The number of behind-the-scenes jobs held by women in the top 250 films has seen virtually no progress in the past two decades, according to a study published Wednesday by San Diego State’s Center for the Study of Women in Television and Film.
Researcher Dr. Martha Lauzen analyzed the number of jobs held behind the camera by women, including positions like director, producer, writer, and cinematographer, from 1998 to 2017 for her report titled the Celluloud Ceiling.
The results remained largely unchanged from years past, despite the widespread reckoning in Hollywood sparked by the October downfall of disgraced film mogul Harvey Weinstein, who was accused of sexual harassment and assault by scores of women. Since then, Hollywood activists have come together to debate remedies that would force change in an industry rife with gender discrimination.
Among the report’s findings:
- In 2017, women made up 18% of all directors, writers, producers, executive producers, editors, and cinematographers working on the top 250 domestic grossing films, up 1 percentage point from 2016.
- Of the top 250 grossing domestic films, 30% of titles featured zero or one woman in behind-the-scenes jobs. In comparison, none of the films had fewer than 1 man working in the roles counted by the report.
- Just 1% of films employed 10 or more women, while 70% of films employed 10 or more men.
- Women fared based as producers, accounting for 25% of those jobs; women represented 19% of executive producers; 16% of writers; 11% of directors and 4% of cinematographers.
- The total number of jobs analyzed were 3,011 among the top 250 films.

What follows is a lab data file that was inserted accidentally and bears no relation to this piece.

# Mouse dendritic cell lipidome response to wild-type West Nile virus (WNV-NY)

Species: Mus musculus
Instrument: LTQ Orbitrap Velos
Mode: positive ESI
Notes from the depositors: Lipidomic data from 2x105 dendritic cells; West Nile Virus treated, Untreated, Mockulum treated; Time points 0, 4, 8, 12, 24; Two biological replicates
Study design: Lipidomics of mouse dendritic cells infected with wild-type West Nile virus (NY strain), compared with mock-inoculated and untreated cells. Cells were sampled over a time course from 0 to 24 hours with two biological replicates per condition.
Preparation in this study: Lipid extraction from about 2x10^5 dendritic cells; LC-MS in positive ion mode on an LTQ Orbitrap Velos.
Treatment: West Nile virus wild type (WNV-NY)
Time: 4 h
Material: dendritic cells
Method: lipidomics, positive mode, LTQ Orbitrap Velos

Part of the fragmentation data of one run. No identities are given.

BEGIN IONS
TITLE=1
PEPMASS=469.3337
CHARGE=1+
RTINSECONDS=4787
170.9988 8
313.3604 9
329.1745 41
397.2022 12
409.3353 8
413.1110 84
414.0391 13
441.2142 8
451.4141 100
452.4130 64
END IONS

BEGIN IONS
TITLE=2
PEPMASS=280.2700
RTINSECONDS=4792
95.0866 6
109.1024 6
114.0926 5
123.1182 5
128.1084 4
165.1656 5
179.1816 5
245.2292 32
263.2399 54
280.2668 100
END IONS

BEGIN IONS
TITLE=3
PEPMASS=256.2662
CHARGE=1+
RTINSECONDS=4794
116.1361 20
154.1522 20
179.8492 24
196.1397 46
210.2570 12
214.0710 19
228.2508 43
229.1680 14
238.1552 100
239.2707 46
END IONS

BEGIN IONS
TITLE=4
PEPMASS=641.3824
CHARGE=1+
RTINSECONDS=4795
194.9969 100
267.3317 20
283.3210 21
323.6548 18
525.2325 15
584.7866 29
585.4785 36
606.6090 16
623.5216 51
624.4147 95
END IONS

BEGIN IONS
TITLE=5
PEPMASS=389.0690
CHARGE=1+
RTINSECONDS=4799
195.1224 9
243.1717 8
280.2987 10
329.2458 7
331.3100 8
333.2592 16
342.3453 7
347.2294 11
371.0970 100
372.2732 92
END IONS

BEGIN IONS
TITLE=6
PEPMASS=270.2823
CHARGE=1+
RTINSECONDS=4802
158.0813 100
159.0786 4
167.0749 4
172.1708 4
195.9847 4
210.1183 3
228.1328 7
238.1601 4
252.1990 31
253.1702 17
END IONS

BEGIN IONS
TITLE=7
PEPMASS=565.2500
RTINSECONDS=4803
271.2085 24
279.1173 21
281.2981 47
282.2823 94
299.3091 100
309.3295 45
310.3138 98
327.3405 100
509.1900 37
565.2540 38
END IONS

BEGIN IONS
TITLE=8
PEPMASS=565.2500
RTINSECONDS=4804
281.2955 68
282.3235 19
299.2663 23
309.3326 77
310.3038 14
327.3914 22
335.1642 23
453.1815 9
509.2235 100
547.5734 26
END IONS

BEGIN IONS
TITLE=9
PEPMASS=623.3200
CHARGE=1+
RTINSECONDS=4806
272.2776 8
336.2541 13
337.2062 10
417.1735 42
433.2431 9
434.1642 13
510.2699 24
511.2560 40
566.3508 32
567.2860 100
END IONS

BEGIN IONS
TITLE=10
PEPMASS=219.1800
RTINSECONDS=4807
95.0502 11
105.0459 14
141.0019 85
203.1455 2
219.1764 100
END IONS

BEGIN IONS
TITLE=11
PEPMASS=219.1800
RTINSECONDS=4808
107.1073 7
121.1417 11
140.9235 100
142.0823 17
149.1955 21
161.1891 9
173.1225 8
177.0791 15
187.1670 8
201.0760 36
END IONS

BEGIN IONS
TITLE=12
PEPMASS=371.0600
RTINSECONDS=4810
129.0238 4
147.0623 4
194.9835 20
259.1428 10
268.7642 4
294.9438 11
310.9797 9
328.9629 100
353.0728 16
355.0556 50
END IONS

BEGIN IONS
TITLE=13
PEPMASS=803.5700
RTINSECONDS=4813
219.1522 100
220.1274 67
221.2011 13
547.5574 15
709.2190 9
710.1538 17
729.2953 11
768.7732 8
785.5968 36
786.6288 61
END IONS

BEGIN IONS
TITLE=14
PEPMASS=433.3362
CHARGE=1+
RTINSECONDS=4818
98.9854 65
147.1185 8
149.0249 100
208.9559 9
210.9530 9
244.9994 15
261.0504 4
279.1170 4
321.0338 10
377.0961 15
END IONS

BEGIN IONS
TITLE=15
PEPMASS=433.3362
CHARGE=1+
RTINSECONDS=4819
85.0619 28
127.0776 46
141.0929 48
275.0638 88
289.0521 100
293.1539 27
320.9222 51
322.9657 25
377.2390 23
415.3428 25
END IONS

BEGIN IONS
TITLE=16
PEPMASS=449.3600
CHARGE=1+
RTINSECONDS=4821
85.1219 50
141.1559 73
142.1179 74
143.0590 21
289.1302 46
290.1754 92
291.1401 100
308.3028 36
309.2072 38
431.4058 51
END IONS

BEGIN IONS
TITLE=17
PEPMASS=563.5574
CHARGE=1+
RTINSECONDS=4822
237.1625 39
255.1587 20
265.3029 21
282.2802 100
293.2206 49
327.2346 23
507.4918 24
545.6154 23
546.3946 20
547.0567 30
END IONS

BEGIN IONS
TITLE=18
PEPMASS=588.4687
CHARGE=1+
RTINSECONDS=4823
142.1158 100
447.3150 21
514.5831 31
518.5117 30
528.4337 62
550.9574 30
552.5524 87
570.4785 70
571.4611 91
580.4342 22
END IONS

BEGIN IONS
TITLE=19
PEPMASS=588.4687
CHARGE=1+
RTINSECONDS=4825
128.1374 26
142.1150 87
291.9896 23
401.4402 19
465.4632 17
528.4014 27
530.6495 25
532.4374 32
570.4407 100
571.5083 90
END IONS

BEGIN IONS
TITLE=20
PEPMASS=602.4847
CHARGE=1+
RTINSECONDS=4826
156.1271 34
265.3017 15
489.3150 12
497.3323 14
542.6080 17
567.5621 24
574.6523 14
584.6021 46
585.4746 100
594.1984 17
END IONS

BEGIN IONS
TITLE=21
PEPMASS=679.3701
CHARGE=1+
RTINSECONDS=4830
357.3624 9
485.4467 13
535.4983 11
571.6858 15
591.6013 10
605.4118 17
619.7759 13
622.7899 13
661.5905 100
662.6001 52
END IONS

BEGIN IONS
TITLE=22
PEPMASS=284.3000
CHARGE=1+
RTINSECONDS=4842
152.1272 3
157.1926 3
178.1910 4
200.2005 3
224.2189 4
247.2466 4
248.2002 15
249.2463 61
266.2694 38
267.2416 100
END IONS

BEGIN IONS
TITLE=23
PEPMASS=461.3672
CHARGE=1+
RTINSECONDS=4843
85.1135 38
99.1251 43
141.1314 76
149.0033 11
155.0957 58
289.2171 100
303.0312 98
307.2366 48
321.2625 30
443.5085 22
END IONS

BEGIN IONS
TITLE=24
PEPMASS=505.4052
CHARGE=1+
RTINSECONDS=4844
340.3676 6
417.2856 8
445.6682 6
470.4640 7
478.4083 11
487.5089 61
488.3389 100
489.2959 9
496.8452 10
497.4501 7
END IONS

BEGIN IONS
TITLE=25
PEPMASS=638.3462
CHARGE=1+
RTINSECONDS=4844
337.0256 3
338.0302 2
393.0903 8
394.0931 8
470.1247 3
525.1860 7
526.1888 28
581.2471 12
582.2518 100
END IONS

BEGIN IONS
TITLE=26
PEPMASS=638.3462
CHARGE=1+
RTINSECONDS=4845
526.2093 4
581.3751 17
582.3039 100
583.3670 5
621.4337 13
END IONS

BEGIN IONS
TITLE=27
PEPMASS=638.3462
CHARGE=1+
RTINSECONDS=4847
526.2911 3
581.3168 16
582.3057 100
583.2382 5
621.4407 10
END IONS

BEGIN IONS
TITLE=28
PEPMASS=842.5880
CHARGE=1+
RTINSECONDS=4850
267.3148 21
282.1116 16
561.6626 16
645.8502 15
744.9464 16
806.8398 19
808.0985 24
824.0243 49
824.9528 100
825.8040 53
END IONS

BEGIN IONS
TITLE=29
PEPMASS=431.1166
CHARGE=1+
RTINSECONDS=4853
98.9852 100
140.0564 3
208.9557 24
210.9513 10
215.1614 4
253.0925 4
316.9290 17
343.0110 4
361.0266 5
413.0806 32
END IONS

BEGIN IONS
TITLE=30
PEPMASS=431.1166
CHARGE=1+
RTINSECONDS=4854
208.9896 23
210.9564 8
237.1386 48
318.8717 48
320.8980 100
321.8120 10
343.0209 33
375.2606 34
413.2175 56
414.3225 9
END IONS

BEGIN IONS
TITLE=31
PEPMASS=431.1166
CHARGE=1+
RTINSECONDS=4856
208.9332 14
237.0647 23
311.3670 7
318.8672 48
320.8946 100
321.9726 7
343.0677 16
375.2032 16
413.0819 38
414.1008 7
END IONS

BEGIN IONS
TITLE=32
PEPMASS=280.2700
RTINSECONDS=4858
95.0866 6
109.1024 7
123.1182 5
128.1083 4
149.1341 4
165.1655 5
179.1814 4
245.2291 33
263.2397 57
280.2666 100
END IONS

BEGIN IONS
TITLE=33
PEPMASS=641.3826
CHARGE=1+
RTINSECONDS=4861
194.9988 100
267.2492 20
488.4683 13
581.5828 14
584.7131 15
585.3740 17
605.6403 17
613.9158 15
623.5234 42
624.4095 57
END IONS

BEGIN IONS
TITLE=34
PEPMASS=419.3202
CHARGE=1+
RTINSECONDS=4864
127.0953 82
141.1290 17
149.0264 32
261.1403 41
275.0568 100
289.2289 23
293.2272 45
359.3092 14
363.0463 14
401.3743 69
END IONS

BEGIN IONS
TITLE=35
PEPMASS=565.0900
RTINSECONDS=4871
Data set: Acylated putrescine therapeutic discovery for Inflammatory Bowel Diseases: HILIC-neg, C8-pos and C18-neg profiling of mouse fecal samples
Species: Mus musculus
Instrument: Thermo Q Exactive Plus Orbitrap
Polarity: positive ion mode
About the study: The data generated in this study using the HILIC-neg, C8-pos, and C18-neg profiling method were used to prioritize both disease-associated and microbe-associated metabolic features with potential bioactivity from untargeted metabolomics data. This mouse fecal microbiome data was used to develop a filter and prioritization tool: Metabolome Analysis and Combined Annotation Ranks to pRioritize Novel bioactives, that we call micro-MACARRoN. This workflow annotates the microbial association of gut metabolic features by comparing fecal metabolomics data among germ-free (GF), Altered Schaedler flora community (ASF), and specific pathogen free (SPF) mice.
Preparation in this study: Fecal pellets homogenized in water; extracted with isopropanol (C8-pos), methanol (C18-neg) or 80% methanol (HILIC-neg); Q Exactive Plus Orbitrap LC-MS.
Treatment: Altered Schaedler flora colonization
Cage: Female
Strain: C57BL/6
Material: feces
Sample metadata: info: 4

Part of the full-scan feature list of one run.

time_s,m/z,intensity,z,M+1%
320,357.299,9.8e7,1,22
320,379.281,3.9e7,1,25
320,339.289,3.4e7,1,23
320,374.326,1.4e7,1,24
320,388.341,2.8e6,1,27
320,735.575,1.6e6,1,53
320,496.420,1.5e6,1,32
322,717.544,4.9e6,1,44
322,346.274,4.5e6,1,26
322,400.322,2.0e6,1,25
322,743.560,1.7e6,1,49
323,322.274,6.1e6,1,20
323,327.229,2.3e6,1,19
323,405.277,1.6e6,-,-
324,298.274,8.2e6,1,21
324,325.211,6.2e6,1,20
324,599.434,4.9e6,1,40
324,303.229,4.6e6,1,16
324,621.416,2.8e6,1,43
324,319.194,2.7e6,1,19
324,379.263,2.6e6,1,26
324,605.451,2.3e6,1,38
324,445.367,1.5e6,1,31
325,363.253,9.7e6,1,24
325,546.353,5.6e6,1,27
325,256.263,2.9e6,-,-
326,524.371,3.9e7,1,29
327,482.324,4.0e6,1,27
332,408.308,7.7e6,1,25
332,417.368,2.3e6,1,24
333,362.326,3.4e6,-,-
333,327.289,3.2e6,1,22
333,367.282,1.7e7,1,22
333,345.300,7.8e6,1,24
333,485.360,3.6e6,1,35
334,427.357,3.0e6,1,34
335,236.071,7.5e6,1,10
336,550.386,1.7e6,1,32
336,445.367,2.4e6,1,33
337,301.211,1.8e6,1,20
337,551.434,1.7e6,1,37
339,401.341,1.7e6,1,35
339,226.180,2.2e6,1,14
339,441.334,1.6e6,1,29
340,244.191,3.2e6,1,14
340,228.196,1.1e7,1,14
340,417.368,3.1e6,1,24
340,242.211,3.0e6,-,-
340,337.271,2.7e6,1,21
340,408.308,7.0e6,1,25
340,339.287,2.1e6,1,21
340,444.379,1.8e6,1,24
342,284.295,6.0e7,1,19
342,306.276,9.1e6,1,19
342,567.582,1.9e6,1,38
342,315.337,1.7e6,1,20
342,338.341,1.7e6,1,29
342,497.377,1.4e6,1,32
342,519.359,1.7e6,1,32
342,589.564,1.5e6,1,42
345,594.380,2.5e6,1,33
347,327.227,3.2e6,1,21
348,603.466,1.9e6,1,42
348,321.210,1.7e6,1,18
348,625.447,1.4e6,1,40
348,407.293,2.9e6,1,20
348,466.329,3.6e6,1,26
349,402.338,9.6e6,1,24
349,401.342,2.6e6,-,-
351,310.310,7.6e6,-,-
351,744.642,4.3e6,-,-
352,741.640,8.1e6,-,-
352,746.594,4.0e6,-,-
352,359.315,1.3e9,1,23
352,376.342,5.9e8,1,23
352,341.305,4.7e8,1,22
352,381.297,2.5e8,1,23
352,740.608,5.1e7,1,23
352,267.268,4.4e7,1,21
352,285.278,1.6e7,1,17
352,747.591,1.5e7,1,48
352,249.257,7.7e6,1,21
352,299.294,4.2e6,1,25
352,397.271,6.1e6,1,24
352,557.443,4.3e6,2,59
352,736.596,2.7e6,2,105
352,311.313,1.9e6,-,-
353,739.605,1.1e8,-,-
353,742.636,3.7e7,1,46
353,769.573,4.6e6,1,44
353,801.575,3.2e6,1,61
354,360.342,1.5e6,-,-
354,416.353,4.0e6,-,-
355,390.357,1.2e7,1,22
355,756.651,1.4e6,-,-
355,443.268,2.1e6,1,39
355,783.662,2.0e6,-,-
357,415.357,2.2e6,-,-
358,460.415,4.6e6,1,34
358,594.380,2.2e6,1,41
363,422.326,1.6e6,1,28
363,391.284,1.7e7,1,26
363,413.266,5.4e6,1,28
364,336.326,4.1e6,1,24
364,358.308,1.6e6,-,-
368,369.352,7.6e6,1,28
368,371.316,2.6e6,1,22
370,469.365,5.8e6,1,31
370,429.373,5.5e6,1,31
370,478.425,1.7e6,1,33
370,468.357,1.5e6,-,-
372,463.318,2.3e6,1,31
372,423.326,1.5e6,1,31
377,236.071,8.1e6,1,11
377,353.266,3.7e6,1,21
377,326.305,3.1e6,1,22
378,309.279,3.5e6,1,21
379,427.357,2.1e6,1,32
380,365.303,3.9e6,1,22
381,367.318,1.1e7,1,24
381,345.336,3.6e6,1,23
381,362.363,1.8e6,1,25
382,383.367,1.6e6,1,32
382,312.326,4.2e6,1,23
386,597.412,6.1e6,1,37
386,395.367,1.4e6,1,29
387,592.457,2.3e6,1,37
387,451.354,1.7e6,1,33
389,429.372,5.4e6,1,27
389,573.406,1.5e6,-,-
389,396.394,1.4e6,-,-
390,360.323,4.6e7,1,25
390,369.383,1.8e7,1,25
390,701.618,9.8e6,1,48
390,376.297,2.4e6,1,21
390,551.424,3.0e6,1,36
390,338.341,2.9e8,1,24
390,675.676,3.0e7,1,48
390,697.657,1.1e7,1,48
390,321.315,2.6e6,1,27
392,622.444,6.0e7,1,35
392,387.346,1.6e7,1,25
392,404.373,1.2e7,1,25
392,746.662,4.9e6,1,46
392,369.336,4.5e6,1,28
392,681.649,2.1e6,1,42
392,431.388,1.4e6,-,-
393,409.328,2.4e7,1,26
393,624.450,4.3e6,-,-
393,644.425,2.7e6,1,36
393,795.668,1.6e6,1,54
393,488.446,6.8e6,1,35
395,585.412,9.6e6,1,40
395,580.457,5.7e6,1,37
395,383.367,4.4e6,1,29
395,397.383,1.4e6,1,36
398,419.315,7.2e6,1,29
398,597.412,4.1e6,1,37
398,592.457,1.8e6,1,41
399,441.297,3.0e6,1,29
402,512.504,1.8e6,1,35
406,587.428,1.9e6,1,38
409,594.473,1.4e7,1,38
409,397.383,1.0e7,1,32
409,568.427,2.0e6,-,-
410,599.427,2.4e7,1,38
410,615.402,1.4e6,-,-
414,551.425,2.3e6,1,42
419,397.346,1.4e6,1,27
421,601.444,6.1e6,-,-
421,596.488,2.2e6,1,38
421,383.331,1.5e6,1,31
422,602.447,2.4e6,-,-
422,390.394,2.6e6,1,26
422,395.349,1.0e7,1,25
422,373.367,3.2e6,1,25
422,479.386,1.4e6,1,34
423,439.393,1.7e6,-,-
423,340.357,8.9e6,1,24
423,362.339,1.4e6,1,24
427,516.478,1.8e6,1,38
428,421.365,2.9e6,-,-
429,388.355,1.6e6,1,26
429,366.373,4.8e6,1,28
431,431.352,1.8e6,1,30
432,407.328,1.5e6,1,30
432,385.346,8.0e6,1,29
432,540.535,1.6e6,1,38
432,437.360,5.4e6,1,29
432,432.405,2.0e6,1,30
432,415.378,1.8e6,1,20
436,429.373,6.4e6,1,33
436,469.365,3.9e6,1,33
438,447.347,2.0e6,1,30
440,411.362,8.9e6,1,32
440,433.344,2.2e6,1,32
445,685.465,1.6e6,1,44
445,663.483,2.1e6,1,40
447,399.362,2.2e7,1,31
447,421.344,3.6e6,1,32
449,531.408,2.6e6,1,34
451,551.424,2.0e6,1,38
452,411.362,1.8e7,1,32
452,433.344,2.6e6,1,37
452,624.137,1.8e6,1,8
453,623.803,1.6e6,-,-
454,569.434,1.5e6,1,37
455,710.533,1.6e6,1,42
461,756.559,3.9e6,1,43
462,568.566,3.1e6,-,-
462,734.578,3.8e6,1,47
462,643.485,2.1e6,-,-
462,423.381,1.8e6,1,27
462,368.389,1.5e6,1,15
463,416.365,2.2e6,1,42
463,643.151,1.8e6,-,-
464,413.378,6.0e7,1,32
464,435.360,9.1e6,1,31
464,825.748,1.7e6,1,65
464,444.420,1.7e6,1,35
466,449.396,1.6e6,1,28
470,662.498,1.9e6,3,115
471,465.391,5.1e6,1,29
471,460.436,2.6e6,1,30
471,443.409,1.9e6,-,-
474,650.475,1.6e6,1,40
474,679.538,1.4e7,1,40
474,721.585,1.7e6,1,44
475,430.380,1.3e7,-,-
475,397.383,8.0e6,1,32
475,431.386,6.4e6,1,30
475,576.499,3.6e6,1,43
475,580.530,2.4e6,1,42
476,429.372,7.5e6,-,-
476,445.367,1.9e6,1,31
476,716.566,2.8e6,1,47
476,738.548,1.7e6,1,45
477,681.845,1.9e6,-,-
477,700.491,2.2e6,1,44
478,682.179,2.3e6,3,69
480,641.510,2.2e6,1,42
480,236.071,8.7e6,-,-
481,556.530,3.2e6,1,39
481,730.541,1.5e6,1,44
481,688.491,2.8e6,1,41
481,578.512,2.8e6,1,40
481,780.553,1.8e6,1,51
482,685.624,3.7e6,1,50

Digging deeper into the numbers, Lauzen found that female-helmed films increased employment opportunities for other women. On films with female directors, writers were 68% female, compared with 8% for films directed by men.
Additionally, the four percentage point rise in films directed by women in 2017 compared with 2016 was largely due to the low numbers registered that previous year.
“2016 was actually a very poor year for women’s representation as directors,” Lauzen said in an interview, “So I’m not surprised to see a bit of a rebound in 2017.”
That rise, she said, is likely just part of “the normal ebb and flow,” and it’s too soon to tell whether the current climate will spur more hiring of women.
“If you look at the history of the film industry, the industry only changes only when it is absolutely forced to do so,” Lauzen said. “The real question: are they feeling enough pressure to change the structures of the filmmaking business to welcome more diversity?”
Hiring more women, Lauzen said, is sure to reduce the number of sexual harassment incidents, as well as lead to more inclusive story-telling.
“We have found that year after year, when a film has at least one female director, the percentage of female protagonists goes up… people tend to create what they know. When you have women working behind the scenes that frequently translates into more female characters on screens and you tend to see more powerful female characters.”